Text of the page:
The Marathon Bombings Movie is just What Boston Needs
Earlier this week, Deadline reported that a feature film will be made about the April 15th Boston Marathon bombings, based on an upcoming book entitled Boston Strong. The book, co-written by true-crime writer Casey Sherman and Boston Herald reporter Dave Wedge, will cover the day of the attacks, the following manhunt, and other events leading up to Patriots Day 2014. Whether or not the film by screenwriters Eric Johnson and Paul Tamasy (The Fighter) will span the same timeline is unknown, but it's safe to assume that the movie will at least cover April 15 and the week that followed, during which the city of Boston was on lockdown.
As expected, many people have taken issue with the announcement that the film will be made, calling it "too soon" and arguing that tragedy does not have to immediately turn into entertainment. One of Bustle's own writers wrote that she felt a movie this close to the day of the bombings is in bad taste. These are all valid points. Yet as someone who goes to school in Boston and was three blocks away from the marathon finish line on the day of the attacks, I have to disagree.
A movie about the Boston Marathon bombings is exactly what the people of Boston need. If it's done well, and there's a good chance it will be — it's written and produced by the people who made 2010's fantastic Beantown-based The Fighter — it will be a powerful, moving take on one of the biggest tragedies in recent American history. By recreating the events that occurred during and after April 15, the film will help bring closure to the thousands of people affected by the attacks. Most importantly, though, it will allow for others — the ones who weren't there on Marathon Monday — to see what we experienced, and maybe, finally, understand.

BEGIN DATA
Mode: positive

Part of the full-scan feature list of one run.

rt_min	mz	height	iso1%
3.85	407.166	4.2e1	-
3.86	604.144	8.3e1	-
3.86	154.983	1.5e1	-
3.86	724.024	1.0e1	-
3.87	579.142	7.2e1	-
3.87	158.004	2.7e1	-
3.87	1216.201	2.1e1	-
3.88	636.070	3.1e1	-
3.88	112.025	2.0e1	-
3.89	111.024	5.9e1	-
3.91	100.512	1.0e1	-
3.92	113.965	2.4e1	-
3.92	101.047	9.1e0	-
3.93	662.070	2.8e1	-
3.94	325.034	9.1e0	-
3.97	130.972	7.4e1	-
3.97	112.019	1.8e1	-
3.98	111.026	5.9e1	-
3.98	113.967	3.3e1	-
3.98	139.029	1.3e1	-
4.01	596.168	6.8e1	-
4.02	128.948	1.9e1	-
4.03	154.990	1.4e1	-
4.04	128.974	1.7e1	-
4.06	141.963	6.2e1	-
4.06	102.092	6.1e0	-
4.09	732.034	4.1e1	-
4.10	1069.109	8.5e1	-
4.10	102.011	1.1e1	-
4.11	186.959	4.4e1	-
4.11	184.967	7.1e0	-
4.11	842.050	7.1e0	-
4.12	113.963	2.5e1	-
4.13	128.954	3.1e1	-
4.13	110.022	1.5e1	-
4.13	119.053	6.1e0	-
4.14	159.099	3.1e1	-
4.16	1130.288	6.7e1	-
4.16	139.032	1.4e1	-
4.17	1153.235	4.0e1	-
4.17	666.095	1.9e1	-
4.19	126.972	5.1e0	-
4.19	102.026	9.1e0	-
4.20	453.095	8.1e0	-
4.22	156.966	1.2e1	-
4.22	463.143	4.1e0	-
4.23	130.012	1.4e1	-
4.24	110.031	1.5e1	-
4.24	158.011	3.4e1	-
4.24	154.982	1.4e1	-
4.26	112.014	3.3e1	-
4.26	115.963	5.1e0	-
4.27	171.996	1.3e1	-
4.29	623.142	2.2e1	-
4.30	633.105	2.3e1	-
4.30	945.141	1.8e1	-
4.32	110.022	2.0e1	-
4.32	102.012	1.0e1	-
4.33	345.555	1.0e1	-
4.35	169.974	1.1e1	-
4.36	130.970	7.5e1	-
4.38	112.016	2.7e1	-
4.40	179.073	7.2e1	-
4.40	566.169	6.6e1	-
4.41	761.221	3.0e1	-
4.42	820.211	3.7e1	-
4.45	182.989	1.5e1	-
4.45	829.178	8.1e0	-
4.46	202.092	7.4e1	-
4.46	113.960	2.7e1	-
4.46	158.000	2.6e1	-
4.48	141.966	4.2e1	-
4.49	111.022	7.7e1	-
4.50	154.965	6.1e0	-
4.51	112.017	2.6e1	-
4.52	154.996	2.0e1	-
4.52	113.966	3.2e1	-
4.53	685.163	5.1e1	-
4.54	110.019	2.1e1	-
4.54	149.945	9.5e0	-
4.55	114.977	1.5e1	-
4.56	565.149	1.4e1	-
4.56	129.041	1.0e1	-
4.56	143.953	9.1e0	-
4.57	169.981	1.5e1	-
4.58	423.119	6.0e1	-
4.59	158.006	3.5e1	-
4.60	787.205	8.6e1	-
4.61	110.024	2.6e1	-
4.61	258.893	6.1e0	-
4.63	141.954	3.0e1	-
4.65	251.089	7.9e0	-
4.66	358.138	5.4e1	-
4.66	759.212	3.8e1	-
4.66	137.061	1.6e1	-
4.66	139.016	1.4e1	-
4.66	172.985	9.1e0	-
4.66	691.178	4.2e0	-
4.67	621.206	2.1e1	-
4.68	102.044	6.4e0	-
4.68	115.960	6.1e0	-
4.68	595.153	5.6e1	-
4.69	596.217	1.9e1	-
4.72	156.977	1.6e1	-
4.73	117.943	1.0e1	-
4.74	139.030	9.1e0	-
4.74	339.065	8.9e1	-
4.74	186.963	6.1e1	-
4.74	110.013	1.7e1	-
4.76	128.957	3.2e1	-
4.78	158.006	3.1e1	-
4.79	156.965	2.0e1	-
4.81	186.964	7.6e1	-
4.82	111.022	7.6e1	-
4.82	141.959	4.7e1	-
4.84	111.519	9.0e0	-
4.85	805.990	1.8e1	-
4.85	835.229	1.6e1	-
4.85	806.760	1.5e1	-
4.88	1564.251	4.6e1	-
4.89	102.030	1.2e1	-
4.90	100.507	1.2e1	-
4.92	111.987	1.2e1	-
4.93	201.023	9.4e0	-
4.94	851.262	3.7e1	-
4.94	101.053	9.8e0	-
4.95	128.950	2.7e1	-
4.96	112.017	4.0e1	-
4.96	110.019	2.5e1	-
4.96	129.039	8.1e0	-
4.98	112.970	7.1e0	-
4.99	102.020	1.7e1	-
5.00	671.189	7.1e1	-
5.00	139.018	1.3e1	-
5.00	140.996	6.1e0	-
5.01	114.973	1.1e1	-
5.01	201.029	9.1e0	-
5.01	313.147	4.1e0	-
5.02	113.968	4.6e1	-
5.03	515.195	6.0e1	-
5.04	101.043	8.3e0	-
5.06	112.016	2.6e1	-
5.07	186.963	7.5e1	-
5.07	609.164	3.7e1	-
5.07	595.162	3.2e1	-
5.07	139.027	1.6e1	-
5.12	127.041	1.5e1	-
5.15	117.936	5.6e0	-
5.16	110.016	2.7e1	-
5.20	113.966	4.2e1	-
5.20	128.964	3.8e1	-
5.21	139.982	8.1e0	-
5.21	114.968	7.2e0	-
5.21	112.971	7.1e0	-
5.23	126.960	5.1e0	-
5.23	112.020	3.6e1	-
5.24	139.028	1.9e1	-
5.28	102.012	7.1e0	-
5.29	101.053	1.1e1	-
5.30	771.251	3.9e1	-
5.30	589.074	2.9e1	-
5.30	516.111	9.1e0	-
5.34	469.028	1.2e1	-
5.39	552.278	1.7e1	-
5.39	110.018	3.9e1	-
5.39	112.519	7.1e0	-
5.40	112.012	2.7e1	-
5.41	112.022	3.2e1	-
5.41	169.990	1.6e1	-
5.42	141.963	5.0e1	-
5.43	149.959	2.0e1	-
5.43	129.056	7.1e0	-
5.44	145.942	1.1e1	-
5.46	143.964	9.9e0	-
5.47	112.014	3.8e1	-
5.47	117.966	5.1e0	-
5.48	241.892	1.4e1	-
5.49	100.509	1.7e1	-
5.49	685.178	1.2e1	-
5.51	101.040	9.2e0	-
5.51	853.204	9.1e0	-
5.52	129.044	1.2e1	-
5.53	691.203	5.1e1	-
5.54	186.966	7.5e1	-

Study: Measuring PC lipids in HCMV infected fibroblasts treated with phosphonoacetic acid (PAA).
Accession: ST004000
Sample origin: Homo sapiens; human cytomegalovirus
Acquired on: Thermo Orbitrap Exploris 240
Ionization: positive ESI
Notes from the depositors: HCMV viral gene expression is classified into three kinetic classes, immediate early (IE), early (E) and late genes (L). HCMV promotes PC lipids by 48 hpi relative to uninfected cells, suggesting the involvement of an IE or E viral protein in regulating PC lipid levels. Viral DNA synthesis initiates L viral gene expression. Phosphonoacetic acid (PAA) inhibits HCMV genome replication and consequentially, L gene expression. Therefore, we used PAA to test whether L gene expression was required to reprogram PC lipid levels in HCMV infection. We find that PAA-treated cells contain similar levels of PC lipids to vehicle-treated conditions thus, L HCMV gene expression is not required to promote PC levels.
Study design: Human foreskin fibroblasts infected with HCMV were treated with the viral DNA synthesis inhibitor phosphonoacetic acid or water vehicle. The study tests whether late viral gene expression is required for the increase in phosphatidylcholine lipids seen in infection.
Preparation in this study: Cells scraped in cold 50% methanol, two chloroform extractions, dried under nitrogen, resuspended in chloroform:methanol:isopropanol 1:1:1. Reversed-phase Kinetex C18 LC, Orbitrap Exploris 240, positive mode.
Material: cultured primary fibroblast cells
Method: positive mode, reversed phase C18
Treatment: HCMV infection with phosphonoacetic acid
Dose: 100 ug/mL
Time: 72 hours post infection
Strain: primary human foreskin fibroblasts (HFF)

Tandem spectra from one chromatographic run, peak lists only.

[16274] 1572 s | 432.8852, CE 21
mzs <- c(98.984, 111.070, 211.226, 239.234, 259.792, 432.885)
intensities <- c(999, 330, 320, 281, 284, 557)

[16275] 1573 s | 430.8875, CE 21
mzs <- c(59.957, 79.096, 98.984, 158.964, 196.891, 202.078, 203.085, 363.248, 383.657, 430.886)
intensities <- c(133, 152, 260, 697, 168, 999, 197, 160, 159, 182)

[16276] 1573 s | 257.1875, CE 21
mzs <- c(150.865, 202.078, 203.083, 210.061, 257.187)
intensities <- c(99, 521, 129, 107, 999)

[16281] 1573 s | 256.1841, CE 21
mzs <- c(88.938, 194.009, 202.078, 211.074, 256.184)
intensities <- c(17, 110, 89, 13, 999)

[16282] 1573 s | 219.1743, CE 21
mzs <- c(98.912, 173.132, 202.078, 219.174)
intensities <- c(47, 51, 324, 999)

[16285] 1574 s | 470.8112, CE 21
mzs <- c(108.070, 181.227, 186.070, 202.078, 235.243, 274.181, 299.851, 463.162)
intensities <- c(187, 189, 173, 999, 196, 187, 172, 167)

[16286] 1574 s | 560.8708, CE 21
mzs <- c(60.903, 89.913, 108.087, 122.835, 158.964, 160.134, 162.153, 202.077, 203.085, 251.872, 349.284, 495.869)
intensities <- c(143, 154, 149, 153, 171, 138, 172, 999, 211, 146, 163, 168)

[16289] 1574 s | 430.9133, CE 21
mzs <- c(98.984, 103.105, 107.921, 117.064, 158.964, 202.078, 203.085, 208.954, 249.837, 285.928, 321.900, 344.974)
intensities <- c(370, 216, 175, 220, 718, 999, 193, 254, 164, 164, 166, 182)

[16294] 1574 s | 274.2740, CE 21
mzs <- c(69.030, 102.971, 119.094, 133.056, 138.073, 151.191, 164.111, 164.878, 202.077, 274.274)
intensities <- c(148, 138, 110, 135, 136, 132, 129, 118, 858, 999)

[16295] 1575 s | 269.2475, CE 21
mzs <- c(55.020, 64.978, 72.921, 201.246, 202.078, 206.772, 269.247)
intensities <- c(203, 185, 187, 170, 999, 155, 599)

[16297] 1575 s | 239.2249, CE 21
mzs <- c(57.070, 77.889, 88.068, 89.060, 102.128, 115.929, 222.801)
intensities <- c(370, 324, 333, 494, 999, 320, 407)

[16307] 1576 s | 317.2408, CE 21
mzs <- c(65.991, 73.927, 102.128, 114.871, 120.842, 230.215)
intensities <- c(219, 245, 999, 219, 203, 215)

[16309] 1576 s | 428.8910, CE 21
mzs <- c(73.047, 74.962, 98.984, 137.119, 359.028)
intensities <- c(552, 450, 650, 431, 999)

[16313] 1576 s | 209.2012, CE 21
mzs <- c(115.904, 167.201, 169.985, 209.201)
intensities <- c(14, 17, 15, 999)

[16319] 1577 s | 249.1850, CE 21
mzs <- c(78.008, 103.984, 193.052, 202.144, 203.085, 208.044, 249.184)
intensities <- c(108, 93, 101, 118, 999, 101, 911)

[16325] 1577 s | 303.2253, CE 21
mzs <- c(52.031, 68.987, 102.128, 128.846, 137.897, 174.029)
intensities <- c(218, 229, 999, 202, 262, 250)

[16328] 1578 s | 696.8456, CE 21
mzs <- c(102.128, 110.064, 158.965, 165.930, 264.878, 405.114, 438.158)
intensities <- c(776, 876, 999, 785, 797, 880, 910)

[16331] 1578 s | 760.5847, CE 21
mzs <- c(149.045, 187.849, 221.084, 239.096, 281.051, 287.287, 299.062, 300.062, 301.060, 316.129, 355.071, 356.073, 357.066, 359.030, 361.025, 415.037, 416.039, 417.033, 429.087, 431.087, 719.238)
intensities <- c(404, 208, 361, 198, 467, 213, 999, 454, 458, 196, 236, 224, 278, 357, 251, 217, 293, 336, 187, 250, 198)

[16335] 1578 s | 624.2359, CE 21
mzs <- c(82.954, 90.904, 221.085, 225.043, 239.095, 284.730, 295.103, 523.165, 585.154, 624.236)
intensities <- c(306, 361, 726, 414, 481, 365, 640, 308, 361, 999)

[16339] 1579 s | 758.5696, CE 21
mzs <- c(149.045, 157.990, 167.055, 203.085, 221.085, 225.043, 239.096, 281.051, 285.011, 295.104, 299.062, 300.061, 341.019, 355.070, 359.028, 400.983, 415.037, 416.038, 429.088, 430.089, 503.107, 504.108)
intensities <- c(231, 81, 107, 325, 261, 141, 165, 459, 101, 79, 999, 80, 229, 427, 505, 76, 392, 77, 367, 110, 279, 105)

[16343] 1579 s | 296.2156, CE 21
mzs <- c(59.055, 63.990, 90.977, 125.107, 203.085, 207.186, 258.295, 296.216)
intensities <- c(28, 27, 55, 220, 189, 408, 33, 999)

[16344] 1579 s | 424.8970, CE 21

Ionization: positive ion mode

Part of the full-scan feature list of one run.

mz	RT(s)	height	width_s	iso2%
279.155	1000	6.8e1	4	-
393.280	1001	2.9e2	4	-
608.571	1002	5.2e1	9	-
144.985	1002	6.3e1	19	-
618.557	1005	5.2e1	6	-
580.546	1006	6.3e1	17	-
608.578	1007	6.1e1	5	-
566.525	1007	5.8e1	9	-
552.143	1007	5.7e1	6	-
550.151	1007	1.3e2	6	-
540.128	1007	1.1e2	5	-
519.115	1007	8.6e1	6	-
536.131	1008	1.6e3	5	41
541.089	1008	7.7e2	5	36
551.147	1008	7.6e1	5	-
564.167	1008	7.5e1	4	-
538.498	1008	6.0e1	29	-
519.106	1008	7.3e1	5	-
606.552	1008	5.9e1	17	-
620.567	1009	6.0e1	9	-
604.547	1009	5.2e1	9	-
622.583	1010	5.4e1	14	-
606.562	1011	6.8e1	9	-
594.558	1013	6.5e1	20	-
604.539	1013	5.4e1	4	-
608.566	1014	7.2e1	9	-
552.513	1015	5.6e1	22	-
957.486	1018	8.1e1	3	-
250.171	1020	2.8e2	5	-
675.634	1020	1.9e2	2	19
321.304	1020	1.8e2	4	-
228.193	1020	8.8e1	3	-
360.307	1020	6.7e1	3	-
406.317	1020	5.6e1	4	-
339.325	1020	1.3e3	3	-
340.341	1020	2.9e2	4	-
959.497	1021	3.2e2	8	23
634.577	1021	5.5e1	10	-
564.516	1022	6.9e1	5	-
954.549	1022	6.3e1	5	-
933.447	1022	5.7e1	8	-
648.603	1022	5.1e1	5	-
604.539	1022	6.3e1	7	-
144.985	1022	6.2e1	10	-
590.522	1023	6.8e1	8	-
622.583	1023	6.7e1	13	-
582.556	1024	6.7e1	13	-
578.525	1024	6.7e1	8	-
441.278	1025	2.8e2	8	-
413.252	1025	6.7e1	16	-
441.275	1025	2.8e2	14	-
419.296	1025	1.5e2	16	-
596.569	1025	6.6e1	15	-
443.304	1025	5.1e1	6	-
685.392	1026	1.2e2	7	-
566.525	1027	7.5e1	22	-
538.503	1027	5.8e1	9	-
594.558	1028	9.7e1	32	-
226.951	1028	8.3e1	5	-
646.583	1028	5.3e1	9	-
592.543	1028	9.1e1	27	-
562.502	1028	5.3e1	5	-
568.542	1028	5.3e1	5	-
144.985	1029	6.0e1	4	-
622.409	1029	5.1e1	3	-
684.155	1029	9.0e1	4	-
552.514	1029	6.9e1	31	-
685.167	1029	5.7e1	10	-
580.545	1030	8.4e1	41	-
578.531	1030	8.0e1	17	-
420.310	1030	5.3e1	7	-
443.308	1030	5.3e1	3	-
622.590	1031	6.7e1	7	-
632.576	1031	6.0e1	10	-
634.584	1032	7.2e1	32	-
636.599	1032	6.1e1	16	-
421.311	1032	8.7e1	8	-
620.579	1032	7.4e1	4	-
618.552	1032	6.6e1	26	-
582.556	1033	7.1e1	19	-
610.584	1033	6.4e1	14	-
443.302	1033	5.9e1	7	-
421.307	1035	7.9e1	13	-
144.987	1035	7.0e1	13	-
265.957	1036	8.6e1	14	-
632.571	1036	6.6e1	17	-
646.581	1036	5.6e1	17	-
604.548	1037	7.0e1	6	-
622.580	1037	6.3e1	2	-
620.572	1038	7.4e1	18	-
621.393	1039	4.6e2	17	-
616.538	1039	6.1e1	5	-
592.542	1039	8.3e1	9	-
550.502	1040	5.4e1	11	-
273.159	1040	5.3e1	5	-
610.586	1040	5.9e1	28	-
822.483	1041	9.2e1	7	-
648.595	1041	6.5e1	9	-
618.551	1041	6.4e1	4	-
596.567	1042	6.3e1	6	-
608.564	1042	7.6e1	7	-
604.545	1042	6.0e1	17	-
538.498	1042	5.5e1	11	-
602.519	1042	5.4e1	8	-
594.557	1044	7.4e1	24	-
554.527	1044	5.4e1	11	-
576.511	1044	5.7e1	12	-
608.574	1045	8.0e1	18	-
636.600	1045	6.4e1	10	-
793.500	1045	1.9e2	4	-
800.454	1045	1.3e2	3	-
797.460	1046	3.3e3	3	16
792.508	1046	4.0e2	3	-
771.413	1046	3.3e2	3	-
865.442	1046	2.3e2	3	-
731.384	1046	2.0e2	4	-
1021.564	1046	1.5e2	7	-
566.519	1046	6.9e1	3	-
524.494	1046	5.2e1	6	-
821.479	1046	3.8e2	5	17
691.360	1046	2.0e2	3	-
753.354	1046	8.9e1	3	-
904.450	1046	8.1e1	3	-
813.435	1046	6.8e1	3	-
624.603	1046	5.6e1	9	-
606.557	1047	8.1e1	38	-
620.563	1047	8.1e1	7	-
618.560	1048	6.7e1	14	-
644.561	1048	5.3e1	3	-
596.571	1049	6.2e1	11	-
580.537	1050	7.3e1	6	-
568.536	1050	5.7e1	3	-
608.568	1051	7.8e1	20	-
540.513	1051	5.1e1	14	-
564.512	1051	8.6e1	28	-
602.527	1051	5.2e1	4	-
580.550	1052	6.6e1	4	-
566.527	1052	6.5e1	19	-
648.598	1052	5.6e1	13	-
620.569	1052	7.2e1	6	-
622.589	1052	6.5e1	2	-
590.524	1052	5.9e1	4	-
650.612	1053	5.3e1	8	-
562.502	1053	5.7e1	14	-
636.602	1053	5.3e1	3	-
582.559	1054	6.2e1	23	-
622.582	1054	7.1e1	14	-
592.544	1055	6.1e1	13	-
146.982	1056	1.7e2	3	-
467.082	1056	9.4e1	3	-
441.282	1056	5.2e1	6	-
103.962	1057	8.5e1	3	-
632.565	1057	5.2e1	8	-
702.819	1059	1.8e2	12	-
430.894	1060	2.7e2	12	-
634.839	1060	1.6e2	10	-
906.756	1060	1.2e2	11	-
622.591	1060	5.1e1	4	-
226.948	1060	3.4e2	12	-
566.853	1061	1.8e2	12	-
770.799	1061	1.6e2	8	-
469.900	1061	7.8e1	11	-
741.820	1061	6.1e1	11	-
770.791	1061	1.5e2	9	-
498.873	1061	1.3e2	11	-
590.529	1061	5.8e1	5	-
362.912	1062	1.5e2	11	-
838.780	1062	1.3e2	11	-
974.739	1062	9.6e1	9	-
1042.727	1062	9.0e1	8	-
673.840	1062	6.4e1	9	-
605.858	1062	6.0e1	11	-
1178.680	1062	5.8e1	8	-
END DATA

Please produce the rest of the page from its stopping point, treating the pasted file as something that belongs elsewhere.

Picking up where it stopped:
I've written before about what it felt like to have been at the finish line five minutes before the attacks, and the process of emotions I go through every time (and believe me, it happens often) someone asks, "Were you there?" I've talked to friends, family, and strangers about how April 15 felt like the longest day of my life, and how bizarre it was to see Boston on lockdown, and how even now, months later, I get chills when I recognize people and places I know in photos from that week. Yet no matter how comforting or understanding someone is, unless they were also in Boston during the Marathon, they don't fully get it, nor do I expect them to. It's only my friends from school, who, like me, spent hours wrapped around our common room's TV, having to get permission from the National Guard to walk outside our dorms, who can relate. I'm sure it's the same for people who were in Manhattan during 9/11, or Newtown during the shooting. If you weren't there, no amount of articles read or photos seen will make you understand.
Yet a movie could change this. Like a newspaper op-ed or TV report, film is media, but it has a power to project emotion in a way that many other mediums cannot. Seeing the events of April 15 unfold onscreen for two hours will allow audiences to feel the urgency of the attacks and experience the same emotional impact that hit Boston residents on the day of the bombings. While nothing can compare to actually being there on Marathon Monday, a movie will be the closest the public can get to understanding what it was like to be in Boston that day.
And so I need this movie to happen. I need it to be good, and I need it to be seen. It's exhausting, telling people again and again what it was like to be there — I need them to know for themselves. I need them to understand.